Last week we got some mixed news about the income tax cut that is owed to Michigan taxpayers this year.
The good news is, my legislative colleagues and I were successful in blocking the governor’s attempts to shift money around and prevent the tax rollback from kicking in. State Treasurer Rachael Eubanks officially announced on March 29 that the income tax rate will fall from 4.25% to 4.05% for the 2023 tax year.
The bad news is that it’s not the lasting, permanent relief Michigan taxpayers deserve. That’s because Attorney General Dana Nessel published a formal opinion on March 28 declaring that the automatic income tax cut, the result of a 2015 state law, will only stay in effect for one year.
The law in question was enacted in 2015 as part of a funding plan to fix Michigan roads. Leaders at the time felt the only funding option for needed road repairs was to impose a gas tax increase. The plan also included a promise to Michigan taxpayers that if state general fund revenues grew substantially at any point in the future, they would pay less income tax. Specifically, the 2015 law requires an automatic rollback of the state income tax when year-over-year state general fund revenues outpace inflation.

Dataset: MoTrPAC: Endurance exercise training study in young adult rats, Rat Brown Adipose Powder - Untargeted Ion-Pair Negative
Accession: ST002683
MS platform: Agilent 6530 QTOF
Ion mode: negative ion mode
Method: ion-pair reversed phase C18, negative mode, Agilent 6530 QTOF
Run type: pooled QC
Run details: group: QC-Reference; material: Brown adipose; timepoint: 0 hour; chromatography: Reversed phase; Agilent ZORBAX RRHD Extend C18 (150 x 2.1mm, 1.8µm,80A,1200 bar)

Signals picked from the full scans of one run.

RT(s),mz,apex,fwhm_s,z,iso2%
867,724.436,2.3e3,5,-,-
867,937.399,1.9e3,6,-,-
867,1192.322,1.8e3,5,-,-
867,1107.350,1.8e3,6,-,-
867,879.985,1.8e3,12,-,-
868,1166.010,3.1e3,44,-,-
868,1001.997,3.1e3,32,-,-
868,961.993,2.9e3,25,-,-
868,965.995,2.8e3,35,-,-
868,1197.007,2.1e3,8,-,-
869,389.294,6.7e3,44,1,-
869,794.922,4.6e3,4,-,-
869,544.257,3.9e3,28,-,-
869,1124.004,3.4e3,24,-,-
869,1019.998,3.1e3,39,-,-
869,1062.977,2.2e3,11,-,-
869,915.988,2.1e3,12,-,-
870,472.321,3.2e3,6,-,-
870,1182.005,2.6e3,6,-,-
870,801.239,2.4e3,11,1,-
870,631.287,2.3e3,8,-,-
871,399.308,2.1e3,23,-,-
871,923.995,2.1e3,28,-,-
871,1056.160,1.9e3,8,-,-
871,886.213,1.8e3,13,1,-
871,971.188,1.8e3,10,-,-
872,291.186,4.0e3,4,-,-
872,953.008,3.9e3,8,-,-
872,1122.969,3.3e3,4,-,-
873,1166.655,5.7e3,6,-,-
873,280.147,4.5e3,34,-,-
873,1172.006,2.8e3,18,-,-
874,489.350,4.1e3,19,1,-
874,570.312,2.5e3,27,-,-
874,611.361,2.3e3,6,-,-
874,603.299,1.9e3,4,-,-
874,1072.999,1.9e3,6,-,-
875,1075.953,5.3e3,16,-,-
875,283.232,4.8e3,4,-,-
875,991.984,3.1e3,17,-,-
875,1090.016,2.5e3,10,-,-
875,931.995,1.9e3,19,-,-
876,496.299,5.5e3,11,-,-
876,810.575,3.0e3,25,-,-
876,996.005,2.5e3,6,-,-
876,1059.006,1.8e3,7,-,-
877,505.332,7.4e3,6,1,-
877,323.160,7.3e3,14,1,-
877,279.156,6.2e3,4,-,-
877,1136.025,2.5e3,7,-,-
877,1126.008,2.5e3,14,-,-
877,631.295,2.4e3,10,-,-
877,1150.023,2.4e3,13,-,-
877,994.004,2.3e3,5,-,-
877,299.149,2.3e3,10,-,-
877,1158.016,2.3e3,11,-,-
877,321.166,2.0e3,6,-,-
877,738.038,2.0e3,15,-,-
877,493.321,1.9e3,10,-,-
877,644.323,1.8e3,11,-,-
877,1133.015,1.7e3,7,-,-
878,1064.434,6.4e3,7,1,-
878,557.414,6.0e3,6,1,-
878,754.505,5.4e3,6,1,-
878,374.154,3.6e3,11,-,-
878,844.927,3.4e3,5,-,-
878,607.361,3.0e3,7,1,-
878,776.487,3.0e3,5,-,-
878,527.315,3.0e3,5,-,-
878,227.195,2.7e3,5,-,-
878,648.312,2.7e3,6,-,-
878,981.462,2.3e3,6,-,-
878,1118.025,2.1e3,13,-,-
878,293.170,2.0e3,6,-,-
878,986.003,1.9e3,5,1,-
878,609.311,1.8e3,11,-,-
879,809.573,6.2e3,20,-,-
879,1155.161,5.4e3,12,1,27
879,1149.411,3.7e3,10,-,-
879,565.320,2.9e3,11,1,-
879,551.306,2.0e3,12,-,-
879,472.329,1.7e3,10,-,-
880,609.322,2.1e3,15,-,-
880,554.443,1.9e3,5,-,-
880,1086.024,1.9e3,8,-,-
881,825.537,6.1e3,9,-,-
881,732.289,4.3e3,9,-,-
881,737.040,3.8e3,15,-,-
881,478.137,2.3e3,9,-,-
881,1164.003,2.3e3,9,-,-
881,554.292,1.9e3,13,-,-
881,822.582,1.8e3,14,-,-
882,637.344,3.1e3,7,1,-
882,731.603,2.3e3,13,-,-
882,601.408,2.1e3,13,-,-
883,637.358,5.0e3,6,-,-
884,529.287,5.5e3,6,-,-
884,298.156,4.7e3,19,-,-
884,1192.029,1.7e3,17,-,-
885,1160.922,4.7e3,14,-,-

The leaders who created the income tax trigger – former Gov. Rick Snyder, former Speaker Kevin Cotter, and former Senate Majority Leader Arlan Meekhof – have all stated that this law was intended to be permanent. The nonpartisan experts at the House Fiscal Agency wrote very clearly in their analysis at the time that the income tax cut would be permanent.
It’s incredibly disappointing that the Attorney General is teaming up with the Whitmer Administration to circumvent the law with a politicized legal opinion and deny lasting tax relief to the people of Michigan.
If you have any questions or concerns, please do not hesitate to reach out to my office by calling (517) 373-3906 or emailing [email protected]. I am always happy to hear from people in our community.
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